Evidence highlights inequalities in health between men from differing socio-economic and ethnic backgrounds. Cultural beliefs and practices affect men's decisions to seek medical help. Men's health-seeking behaviour (the recognition of a health concern and the consequent service utilisation (Smith, Braunack-Mayer and Wittert, 2006) is affected by specific cultural notions of masculinity which prevent them seeking help (Galdas, Cheater and Marshall, 2005). In other words what masculinity means varies by ethnicity. Notions of masculinity may be an important factor in delays in seeking help among this group. Early diagnosis is vital for successful treatment and it is therefore important to understand reasons why men may not access services in a timely fashion. This qualitative study will look at the impact of cultural beliefs and practices on ethnic minority men's health seeking behaviour for a number of/or one health problem/s: mental health, cancer, diabetes and CHD. This research has the potential to highlight culturally appropriate interventions thus encouraging timely service utilisation, ensuring better disease management, increasing survival, and reducing NHS costs.

  • Galdas, P.M., Cheater, F. and Marshall, P. (2005) Men and health help-seeking behaviour: literature review, Journal of Advanced Nursing 49, 6, 616-633
  • Smith, J.A., Braunack-Mayer, A. and Wittert, G. (2006) What do we know about men's help-seeking and health service use? MJA, 184, 81-83.

The cultural dynamics of sex and sexual health and wellbeing among Black, South Asian and White young people

Supervisor: Dr Nasreen Ali

Young people from ethnic minority backgrounds have often been underserved by mainstream sexual health and well-being services with economic disadvantage, marginalisation and racism contributing to inequalities (Fenton, 2001). It is argued that despite the increased awareness of perceived risk safe sex practices among ethnic minority youth are undermined by negative symbolism, gender imbalance in sexual-decision making and peer pressure (Varga, 1999). This comparative qualitative study will explore how sexual dynamics, encompassing cultural notions of masculinity and patriarchy impact on the sexual behaviour and sexual health and well-being of Black, South Asian and White young people. There will be two main strands to this research. The first will involve a consideration into the way in which issues around sex and sexual practices are talked about by young people from ethnic minority backgrounds, and how these conversations influence their understanding of appropriate sexual behaviour and safe sex practices. The second strand will focus on the analysis of existing health behaviour models and how they can be fine-tuned to have a greater relevance to ethnic minority youth. The study will be informed by critical theory approaches which rigorously interrogate conventional frameworks for understanding sexual behaviour among young people of ethnic minority and culturally diverse backgrounds.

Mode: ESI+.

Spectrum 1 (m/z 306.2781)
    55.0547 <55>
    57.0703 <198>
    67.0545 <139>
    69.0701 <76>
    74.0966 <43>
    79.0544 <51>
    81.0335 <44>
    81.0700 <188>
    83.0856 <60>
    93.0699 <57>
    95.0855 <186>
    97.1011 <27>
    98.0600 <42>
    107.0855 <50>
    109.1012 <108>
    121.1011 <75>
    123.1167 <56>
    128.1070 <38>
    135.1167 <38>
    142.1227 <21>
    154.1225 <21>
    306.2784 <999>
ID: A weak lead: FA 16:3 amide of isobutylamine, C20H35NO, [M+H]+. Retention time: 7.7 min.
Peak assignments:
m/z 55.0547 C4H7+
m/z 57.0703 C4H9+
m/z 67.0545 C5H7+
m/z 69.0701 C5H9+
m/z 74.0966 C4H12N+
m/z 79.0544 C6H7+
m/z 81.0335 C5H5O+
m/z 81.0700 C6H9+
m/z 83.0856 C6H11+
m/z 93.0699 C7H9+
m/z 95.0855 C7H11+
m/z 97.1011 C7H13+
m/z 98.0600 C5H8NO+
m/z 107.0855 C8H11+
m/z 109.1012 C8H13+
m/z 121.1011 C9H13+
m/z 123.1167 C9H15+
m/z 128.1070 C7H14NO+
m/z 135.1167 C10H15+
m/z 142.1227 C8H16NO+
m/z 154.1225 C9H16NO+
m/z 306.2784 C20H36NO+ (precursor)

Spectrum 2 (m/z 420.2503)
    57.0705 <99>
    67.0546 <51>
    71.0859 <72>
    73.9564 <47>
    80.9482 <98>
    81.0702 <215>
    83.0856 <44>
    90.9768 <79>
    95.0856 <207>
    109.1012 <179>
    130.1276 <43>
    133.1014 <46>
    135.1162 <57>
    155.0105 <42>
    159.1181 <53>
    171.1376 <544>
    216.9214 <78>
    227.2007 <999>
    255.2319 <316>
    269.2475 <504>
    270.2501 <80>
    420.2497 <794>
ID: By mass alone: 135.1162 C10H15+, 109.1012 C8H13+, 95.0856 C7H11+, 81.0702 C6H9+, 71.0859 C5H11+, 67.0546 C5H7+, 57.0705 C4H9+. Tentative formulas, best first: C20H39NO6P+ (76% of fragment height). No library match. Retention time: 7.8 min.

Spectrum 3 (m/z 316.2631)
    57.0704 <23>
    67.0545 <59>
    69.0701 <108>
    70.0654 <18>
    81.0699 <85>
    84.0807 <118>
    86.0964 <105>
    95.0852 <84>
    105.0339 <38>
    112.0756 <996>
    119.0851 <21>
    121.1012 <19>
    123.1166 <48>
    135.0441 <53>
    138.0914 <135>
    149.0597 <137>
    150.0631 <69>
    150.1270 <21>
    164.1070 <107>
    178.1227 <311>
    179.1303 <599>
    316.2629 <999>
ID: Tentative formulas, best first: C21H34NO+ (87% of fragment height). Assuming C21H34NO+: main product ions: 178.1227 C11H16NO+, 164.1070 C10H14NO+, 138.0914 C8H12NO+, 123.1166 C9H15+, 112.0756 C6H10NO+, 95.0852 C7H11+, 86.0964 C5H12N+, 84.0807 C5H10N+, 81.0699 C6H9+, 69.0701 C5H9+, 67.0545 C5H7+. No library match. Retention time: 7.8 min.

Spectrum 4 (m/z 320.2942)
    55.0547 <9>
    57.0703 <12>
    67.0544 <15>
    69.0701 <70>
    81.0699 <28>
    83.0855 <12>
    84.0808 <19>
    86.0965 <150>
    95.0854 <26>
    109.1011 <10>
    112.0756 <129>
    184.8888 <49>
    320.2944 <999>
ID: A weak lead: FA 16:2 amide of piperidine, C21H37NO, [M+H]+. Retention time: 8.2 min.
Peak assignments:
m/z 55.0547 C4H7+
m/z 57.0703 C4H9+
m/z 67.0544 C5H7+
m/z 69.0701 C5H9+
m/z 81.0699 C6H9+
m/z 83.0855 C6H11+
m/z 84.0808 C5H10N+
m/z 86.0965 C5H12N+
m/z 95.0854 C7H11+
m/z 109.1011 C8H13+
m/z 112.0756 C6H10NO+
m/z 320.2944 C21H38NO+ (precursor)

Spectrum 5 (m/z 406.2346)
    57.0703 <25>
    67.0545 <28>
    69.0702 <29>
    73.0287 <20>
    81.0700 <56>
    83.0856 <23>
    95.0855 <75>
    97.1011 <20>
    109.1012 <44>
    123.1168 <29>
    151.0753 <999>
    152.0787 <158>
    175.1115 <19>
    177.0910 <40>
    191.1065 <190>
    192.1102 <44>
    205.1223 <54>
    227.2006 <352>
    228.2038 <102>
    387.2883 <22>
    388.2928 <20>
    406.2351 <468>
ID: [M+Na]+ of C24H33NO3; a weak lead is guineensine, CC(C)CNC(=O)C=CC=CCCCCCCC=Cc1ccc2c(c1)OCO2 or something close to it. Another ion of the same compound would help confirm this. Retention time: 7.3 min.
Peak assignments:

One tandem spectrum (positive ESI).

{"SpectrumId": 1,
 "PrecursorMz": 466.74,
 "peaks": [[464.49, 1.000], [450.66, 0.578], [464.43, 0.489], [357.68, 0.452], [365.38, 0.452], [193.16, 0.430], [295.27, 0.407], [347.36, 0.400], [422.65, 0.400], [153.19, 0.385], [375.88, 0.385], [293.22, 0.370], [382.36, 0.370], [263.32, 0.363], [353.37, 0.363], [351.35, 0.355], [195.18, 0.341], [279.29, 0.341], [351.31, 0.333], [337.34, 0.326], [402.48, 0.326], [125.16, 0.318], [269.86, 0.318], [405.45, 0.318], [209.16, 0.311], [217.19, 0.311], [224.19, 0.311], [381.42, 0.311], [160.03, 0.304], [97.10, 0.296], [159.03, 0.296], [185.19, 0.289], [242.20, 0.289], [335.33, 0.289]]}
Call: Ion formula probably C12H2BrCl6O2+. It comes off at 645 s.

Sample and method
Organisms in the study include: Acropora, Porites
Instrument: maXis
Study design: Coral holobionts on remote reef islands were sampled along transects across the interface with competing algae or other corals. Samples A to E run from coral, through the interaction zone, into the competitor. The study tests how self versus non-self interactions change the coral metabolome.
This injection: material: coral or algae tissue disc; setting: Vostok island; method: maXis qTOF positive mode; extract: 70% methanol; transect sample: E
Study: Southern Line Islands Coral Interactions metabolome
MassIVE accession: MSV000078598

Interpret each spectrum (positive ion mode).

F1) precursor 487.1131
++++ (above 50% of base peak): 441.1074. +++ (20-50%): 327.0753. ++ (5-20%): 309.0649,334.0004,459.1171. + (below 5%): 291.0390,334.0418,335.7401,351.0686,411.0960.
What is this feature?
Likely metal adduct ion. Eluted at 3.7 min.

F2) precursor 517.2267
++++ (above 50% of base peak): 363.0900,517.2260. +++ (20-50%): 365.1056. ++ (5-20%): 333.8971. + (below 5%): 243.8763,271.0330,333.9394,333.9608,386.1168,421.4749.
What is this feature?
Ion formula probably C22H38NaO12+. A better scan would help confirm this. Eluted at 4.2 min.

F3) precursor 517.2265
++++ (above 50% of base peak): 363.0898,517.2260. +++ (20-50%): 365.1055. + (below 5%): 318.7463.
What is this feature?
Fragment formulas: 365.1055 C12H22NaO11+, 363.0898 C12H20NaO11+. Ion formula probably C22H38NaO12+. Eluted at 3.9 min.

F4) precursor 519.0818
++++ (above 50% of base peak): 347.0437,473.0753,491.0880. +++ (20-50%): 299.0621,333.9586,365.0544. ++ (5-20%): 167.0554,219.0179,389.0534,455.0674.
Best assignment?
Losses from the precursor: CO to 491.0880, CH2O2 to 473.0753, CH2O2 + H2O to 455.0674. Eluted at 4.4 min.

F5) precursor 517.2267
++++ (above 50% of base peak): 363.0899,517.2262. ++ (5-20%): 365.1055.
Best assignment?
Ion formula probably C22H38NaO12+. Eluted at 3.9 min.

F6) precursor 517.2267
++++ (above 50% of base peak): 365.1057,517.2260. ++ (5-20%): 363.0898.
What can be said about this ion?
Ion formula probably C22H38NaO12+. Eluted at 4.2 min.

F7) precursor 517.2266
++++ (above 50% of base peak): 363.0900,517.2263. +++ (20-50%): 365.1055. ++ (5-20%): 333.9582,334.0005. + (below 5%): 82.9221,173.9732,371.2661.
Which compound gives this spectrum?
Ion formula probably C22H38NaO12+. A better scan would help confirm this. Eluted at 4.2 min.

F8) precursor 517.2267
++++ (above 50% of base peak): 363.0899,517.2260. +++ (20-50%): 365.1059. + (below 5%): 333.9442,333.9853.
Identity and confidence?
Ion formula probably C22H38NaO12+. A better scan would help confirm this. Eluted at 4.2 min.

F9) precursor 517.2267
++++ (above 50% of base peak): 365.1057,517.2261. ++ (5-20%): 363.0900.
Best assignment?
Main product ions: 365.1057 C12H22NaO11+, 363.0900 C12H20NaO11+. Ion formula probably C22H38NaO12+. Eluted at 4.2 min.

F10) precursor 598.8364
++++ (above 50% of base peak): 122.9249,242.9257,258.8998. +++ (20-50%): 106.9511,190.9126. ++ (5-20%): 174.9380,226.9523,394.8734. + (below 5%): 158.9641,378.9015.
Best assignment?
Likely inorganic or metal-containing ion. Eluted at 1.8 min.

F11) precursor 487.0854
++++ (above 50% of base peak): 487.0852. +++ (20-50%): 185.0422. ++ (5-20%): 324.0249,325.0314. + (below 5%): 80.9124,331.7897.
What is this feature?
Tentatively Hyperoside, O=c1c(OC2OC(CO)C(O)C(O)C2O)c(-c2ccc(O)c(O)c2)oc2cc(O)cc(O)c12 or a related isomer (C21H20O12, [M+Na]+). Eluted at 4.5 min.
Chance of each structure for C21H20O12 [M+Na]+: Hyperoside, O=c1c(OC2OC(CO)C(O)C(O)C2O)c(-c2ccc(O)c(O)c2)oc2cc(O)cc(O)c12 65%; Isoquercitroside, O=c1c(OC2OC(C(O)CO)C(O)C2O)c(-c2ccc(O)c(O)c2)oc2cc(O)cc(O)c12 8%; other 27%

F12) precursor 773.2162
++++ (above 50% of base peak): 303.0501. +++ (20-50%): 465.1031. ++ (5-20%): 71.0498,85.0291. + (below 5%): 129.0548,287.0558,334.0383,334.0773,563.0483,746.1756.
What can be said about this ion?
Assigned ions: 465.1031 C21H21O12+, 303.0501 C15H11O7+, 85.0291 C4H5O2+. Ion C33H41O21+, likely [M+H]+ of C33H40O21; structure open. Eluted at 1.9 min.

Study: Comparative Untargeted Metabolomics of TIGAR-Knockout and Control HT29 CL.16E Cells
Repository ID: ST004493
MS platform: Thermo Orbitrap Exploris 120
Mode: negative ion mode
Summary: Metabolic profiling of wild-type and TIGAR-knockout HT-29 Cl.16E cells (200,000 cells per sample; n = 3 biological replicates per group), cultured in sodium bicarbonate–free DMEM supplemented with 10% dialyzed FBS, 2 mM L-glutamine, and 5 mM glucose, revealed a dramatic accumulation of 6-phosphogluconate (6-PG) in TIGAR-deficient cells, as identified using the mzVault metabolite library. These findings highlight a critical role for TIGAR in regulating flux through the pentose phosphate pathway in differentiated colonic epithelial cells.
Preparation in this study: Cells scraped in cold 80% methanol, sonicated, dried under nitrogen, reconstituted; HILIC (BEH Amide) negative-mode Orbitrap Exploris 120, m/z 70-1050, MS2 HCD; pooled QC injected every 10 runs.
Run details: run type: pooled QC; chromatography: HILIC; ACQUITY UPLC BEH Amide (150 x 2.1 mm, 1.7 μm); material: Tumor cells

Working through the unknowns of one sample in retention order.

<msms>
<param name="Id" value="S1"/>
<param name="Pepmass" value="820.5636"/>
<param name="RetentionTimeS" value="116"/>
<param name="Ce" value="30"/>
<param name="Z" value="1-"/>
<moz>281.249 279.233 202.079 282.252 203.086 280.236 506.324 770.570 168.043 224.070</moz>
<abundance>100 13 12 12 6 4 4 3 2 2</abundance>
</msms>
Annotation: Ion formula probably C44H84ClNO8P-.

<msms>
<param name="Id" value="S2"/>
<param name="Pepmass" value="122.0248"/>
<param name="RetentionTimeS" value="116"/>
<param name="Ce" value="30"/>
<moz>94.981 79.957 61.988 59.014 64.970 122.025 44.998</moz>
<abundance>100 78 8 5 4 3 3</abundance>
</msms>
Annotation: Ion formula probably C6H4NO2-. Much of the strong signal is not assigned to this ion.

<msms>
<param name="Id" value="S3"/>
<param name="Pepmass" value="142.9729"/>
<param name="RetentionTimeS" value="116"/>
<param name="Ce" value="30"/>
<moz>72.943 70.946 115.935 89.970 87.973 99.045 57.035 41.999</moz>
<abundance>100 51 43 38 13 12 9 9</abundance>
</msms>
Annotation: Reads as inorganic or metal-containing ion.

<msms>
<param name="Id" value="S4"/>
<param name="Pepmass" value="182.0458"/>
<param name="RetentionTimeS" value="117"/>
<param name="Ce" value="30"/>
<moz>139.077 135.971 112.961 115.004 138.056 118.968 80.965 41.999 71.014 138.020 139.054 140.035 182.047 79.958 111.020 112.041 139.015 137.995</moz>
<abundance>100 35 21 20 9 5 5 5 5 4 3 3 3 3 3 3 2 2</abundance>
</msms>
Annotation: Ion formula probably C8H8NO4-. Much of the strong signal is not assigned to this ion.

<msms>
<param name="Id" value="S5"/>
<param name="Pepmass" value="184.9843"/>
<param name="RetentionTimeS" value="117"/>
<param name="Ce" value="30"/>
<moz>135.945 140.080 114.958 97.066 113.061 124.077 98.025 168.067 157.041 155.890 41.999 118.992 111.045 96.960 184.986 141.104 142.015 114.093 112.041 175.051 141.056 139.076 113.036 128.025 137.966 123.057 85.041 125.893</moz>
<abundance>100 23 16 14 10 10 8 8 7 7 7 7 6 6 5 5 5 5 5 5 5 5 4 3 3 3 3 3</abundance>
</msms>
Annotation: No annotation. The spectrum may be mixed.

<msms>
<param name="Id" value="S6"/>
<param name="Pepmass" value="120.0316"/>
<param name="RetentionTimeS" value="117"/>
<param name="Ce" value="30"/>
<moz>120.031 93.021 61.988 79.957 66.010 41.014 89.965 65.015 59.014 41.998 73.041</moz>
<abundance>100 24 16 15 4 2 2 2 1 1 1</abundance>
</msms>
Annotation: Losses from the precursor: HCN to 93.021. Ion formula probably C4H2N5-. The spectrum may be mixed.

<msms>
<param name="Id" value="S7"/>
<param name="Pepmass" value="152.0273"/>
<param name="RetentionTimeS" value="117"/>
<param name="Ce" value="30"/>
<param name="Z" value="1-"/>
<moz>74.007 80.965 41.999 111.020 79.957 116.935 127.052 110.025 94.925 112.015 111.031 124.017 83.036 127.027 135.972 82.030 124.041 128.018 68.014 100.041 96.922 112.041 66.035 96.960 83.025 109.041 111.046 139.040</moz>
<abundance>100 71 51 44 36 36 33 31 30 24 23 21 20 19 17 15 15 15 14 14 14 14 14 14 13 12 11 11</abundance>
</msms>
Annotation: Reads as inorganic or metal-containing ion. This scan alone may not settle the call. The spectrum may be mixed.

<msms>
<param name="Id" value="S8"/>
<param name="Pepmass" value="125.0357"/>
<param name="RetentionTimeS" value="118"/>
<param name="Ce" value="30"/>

• Fenton, K.A. (2001) Strategies for improving sexual health in ethnic minorities in Current Opinion in Infectious Diseases 14, 1, 63-69
  • Foucault, M. (1990) The History of Sexuality Volume 1: An Introduction, Pantheon Books, New York
  • Varga, C.A. (1999) Sexual decision-making and negotiation in the midst of AIDS: youth in KwaZulu-Natal, South Africa, Health Transition Review, 7, 3,45-6

Developing culturally competent end-of-life care for South Asian renal patients – perspectives of the family/carers

Supervisor: Professor Gurch Randhawa

Investigating the relationship between social class, age, gender, ethnicity and education of transplant donors and recipients

Supervisor: Professor Gurch Randhawa


Enquire about research degrees

By telephone
During office hours
(Monday-Friday 08:30-17:00)
+44 (0)1582 489056

By email

International applicants should be aware of our English language requirements


For all the information you need on how to apply for a research degree and to make sure you fulfil the entry requirements go to How to apply

You should have a good honours degree (2:1 or above) or masters degree or equivalent in the relevant subject area.